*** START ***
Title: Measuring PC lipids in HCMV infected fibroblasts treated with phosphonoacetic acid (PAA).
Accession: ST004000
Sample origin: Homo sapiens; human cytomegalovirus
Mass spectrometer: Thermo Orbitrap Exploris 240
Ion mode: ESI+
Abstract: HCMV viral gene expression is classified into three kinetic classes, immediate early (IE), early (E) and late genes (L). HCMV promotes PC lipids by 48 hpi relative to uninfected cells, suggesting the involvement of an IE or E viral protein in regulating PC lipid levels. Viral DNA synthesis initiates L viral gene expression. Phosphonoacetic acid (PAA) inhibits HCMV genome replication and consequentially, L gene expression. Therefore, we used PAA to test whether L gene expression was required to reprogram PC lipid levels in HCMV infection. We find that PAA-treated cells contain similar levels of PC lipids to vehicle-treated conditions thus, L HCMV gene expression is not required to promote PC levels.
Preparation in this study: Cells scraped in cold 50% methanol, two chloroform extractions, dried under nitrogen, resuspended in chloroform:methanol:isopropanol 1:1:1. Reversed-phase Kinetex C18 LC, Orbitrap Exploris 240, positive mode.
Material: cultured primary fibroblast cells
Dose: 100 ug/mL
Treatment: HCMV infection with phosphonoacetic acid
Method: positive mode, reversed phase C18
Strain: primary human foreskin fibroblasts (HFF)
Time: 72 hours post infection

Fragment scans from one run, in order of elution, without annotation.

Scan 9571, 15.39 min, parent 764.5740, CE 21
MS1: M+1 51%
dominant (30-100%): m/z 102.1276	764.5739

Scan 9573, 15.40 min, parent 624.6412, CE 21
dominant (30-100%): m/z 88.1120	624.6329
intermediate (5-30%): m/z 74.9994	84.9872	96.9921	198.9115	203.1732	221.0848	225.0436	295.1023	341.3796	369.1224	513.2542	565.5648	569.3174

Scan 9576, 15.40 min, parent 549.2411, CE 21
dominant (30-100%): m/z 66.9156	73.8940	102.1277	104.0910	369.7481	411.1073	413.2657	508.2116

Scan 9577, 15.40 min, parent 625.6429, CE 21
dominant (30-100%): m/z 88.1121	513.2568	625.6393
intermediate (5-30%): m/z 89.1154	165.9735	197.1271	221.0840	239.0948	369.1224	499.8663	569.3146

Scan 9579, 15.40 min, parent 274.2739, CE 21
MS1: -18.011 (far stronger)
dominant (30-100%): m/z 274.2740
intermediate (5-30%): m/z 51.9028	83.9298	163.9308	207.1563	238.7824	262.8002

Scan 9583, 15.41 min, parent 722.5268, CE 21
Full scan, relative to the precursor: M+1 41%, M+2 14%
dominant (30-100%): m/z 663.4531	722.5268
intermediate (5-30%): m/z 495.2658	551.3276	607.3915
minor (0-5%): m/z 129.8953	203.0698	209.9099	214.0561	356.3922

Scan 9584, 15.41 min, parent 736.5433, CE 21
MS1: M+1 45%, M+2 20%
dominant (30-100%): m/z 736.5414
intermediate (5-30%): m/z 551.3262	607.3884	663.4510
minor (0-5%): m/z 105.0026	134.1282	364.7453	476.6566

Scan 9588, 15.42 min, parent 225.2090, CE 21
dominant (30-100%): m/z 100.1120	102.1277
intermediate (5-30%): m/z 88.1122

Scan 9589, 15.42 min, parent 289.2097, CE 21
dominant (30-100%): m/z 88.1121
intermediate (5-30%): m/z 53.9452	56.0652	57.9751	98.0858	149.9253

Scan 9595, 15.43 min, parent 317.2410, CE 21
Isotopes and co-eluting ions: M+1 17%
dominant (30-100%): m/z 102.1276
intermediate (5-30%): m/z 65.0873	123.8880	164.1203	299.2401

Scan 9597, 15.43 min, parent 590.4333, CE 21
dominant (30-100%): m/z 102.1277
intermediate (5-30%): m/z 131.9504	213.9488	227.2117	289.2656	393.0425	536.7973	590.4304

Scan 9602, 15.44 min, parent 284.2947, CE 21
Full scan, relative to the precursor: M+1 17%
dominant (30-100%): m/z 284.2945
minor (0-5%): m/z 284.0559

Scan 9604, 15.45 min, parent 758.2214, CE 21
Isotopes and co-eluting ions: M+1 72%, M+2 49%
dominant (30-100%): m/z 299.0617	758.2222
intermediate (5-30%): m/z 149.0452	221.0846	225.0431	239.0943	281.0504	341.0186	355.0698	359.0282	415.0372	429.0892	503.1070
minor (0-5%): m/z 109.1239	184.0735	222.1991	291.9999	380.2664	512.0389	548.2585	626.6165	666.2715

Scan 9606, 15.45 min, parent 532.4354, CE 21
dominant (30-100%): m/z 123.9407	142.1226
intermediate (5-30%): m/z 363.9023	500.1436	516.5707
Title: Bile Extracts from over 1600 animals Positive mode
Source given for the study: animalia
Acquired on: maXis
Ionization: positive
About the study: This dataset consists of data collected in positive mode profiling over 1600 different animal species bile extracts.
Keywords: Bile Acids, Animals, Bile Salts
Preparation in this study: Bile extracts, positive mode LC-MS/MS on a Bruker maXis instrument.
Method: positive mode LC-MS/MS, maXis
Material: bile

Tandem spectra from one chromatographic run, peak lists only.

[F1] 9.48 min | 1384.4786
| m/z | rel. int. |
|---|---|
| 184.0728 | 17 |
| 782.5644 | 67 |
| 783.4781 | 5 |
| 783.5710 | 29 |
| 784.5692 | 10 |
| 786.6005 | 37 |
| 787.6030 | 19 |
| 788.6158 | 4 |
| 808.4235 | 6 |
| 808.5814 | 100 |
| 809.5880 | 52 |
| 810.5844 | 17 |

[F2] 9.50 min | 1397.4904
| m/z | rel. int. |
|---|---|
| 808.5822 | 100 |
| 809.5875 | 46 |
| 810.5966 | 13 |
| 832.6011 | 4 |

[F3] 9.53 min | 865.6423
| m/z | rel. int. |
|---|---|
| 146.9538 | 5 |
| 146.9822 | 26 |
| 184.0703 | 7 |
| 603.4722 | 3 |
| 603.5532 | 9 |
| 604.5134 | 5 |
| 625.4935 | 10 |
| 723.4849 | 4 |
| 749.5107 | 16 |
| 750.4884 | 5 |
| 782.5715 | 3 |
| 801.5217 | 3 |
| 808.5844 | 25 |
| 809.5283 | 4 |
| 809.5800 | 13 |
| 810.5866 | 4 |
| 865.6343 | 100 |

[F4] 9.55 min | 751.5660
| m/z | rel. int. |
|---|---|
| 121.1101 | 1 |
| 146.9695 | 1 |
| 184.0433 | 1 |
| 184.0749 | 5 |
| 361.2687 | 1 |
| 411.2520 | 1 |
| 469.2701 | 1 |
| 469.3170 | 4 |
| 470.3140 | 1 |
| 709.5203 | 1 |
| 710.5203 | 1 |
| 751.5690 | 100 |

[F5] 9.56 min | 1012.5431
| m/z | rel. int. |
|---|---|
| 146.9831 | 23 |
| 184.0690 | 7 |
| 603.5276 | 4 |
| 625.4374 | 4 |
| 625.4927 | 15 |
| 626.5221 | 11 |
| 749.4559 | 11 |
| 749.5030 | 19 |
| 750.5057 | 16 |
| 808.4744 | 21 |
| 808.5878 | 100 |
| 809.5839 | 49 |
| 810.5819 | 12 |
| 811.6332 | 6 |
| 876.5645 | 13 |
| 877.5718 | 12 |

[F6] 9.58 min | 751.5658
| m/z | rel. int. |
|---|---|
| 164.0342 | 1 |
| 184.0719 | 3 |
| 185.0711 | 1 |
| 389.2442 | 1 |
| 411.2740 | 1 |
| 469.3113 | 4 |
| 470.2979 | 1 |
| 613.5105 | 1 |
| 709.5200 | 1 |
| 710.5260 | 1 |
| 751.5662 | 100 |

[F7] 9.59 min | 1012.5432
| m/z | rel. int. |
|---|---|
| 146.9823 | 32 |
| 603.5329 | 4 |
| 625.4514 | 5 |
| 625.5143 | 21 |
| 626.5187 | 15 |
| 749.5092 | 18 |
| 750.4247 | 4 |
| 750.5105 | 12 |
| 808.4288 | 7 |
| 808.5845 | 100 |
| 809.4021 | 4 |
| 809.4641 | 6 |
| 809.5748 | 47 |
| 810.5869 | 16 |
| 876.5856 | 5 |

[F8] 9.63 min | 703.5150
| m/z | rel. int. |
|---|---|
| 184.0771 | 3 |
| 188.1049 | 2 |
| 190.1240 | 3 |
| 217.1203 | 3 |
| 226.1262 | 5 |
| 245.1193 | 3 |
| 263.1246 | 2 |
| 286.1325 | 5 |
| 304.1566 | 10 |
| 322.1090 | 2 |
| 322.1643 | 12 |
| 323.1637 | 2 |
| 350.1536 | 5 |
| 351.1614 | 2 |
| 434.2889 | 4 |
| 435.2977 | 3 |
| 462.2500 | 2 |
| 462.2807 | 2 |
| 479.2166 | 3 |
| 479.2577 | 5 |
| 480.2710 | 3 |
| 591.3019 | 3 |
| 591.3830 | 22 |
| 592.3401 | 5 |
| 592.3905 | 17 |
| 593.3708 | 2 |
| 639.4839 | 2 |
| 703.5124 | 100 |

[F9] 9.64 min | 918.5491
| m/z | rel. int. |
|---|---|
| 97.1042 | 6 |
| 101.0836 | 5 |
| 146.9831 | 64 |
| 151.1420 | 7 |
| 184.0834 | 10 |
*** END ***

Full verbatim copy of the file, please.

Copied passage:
Title: Measuring PC lipids in HCMV infected fibroblasts treated with phosphonoacetic acid (PAA).
Accession: ST004000
Sample origin: Homo sapiens; human cytomegalovirus
Mass spectrometer: Thermo Orbitrap Exploris 240
Ion mode: ESI+
Abstract: HCMV viral gene expression is classified into three kinetic classes, immediate early (IE), early (E) and late genes (L). HCMV promotes PC lipids by 48 hpi relative to uninfected cells, suggesting the involvement of an IE or E viral protein in regulating PC lipid levels. Viral DNA synthesis initiates L viral gene expression. Phosphonoacetic acid (PAA) inhibits HCMV genome replication and consequentially, L gene expression. Therefore, we used PAA to test whether L gene expression was required to reprogram PC lipid levels in HCMV infection. We find that PAA-treated cells contain similar levels of PC lipids to vehicle-treated conditions thus, L HCMV gene expression is not required to promote PC levels.
Preparation in this study: Cells scraped in cold 50% methanol, two chloroform extractions, dried under nitrogen, resuspended in chloroform:methanol:isopropanol 1:1:1. Reversed-phase Kinetex C18 LC, Orbitrap Exploris 240, positive mode.
Material: cultured primary fibroblast cells
Dose: 100 ug/mL
Treatment: HCMV infection with phosphonoacetic acid
Method: positive mode, reversed phase C18
Strain: primary human foreskin fibroblasts (HFF)
Time: 72 hours post infection

Fragment scans from one run, in order of elution, without annotation.

Scan 9571, 15.39 min, parent 764.5740, CE 21
MS1: M+1 51%
dominant (30-100%): m/z 102.1276	764.5739

Scan 9573, 15.40 min, parent 624.6412, CE 21
dominant (30-100%): m/z 88.1120	624.6329
intermediate (5-30%): m/z 74.9994	84.9872	96.9921	198.9115	203.1732	221.0848	225.0436	295.1023	341.3796	369.1224	513.2542	565.5648	569.3174

Scan 9576, 15.40 min, parent 549.2411, CE 21
dominant (30-100%): m/z 66.9156	73.8940	102.1277	104.0910	369.7481	411.1073	413.2657	508.2116

Scan 9577, 15.40 min, parent 625.6429, CE 21
dominant (30-100%): m/z 88.1121	513.2568	625.6393
intermediate (5-30%): m/z 89.1154	165.9735	197.1271	221.0840	239.0948	369.1224	499.8663	569.3146

Scan 9579, 15.40 min, parent 274.2739, CE 21
MS1: -18.011 (far stronger)
dominant (30-100%): m/z 274.2740
intermediate (5-30%): m/z 51.9028	83.9298	163.9308	207.1563	238.7824	262.8002

Scan 9583, 15.41 min, parent 722.5268, CE 21
Full scan, relative to the precursor: M+1 41%, M+2 14%
dominant (30-100%): m/z 663.4531	722.5268
intermediate (5-30%): m/z 495.2658	551.3276	607.3915
minor (0-5%): m/z 129.8953	203.0698	209.9099	214.0561	356.3922

Scan 9584, 15.41 min, parent 736.5433, CE 21
MS1: M+1 45%, M+2 20%
dominant (30-100%): m/z 736.5414
intermediate (5-30%): m/z 551.3262	607.3884	663.4510
minor (0-5%): m/z 105.0026	134.1282	364.7453	476.6566

Scan 9588, 15.42 min, parent 225.2090, CE 21
dominant (30-100%): m/z 100.1120	102.1277
intermediate (5-30%): m/z 88.1122

Scan 9589, 15.42 min, parent 289.2097, CE 21
dominant (30-100%): m/z 88.1121
intermediate (5-30%): m/z 53.9452	56.0652	57.9751	98.0858	149.9253

Scan 9595, 15.43 min, parent 317.2410, CE 21
Isotopes and co-eluting ions: M+1 17%
dominant (30-100%): m/z 102.1276
intermediate (5-30%): m/z 65.0873	123.8880	164.1203	299.2401

Scan 9597, 15.43 min, parent 590.4333, CE 21
dominant (30-100%): m/z 102.1277
intermediate (5-30%): m/z 131.9504	213.9488	227.2117	289.2656	393.0425	536.7973	590.4304

Scan 9602, 15.44 min, parent 284.2947, CE 21
Full scan, relative to the precursor: M+1 17%
dominant (30-100%): m/z 284.2945
minor (0-5%): m/z 284.0559

Scan 9604, 15.45 min, parent 758.2214, CE 21
Isotopes and co-eluting ions: M+1 72%, M+2 49%
dominant (30-100%): m/z 299.0617	758.2222
intermediate (5-30%): m/z 149.0452	221.0846	225.0431	239.0943	281.0504	341.0186	355.0698	359.0282	415.0372	429.0892	503.1070
minor (0-5%): m/z 109.1239	184.0735	222.1991	291.9999	380.2664	512.0389	548.2585	626.6165	666.2715

Scan 9606, 15.45 min, parent 532.4354, CE 21
dominant (30-100%): m/z 123.9407	142.1226
intermediate (5-30%): m/z 363.9023	500.1436	516.5707
Title: Bile Extracts from over 1600 animals Positive mode
Source given for the study: animalia
Acquired on: maXis
Ionization: positive
About the study: This dataset consists of data collected in positive mode profiling over 1600 different animal species bile extracts.
Keywords: Bile Acids, Animals, Bile Salts
Preparation in this study: Bile extracts, positive mode LC-MS/MS on a Bruker maXis instrument.
Method: positive mode LC-MS/MS, maXis
Material: bile

Tandem spectra from one chromatographic run, peak lists only.

[F1] 9.48 min | 1384.4786
| m/z | rel. int. |
|---|---|
| 184.0728 | 17 |
| 782.5644 | 67 |
| 783.4781 | 5 |
| 783.5710 | 29 |
| 784.5692 | 10 |
| 786.6005 | 37 |
| 787.6030 | 19 |
| 788.6158 | 4 |
| 808.4235 | 6 |
| 808.5814 | 100 |
| 809.5880 | 52 |
| 810.5844 | 17 |

[F2] 9.50 min | 1397.4904
| m/z | rel. int. |
|---|---|
| 808.5822 | 100 |
| 809.5875 | 46 |
| 810.5966 | 13 |
| 832.6011 | 4 |

[F3] 9.53 min | 865.6423
| m/z | rel. int. |
|---|---|
| 146.9538 | 5 |
| 146.9822 | 26 |
| 184.0703 | 7 |
| 603.4722 | 3 |
| 603.5532 | 9 |
| 604.5134 | 5 |
| 625.4935 | 10 |
| 723.4849 | 4 |
| 749.5107 | 16 |
| 750.4884 | 5 |
| 782.5715 | 3 |
| 801.5217 | 3 |
| 808.5844 | 25 |
| 809.5283 | 4 |
| 809.5800 | 13 |
| 810.5866 | 4 |
| 865.6343 | 100 |

[F4] 9.55 min | 751.5660
| m/z | rel. int. |
|---|---|
| 121.1101 | 1 |
| 146.9695 | 1 |
| 184.0433 | 1 |
| 184.0749 | 5 |
| 361.2687 | 1 |
| 411.2520 | 1 |
| 469.2701 | 1 |
| 469.3170 | 4 |
| 470.3140 | 1 |
| 709.5203 | 1 |
| 710.5203 | 1 |
| 751.5690 | 100 |

[F5] 9.56 min | 1012.5431
| m/z | rel. int. |
|---|---|
| 146.9831 | 23 |
| 184.0690 | 7 |
| 603.5276 | 4 |
| 625.4374 | 4 |
| 625.4927 | 15 |
| 626.5221 | 11 |
| 749.4559 | 11 |
| 749.5030 | 19 |
| 750.5057 | 16 |
| 808.4744 | 21 |
| 808.5878 | 100 |
| 809.5839 | 49 |
| 810.5819 | 12 |
| 811.6332 | 6 |
| 876.5645 | 13 |
| 877.5718 | 12 |

[F6] 9.58 min | 751.5658
| m/z | rel. int. |
|---|---|
| 164.0342 | 1 |
| 184.0719 | 3 |
| 185.0711 | 1 |
| 389.2442 | 1 |
| 411.2740 | 1 |
| 469.3113 | 4 |
| 470.2979 | 1 |
| 613.5105 | 1 |
| 709.5200 | 1 |
| 710.5260 | 1 |
| 751.5662 | 100 |

[F7] 9.59 min | 1012.5432
| m/z | rel. int. |
|---|---|
| 146.9823 | 32 |
| 603.5329 | 4 |
| 625.4514 | 5 |
| 625.5143 | 21 |
| 626.5187 | 15 |
| 749.5092 | 18 |
| 750.4247 | 4 |
| 750.5105 | 12 |
| 808.4288 | 7 |
| 808.5845 | 100 |
| 809.4021 | 4 |
| 809.4641 | 6 |
| 809.5748 | 47 |
| 810.5869 | 16 |
| 876.5856 | 5 |

[F8] 9.63 min | 703.5150
| m/z | rel. int. |
|---|---|
| 184.0771 | 3 |
| 188.1049 | 2 |
| 190.1240 | 3 |
| 217.1203 | 3 |
| 226.1262 | 5 |
| 245.1193 | 3 |
| 263.1246 | 2 |
| 286.1325 | 5 |
| 304.1566 | 10 |
| 322.1090 | 2 |
| 322.1643 | 12 |
| 323.1637 | 2 |
| 350.1536 | 5 |
| 351.1614 | 2 |
| 434.2889 | 4 |
| 435.2977 | 3 |
| 462.2500 | 2 |
| 462.2807 | 2 |
| 479.2166 | 3 |
| 479.2577 | 5 |
| 480.2710 | 3 |
| 591.3019 | 3 |
| 591.3830 | 22 |
| 592.3401 | 5 |
| 592.3905 | 17 |
| 593.3708 | 2 |
| 639.4839 | 2 |
| 703.5124 | 100 |

[F9] 9.64 min | 918.5491
| m/z | rel. int. |
|---|---|
| 97.1042 | 6 |
| 101.0836 | 5 |
| 146.9831 | 64 |
| 151.1420 | 7 |
| 184.0834 | 10 |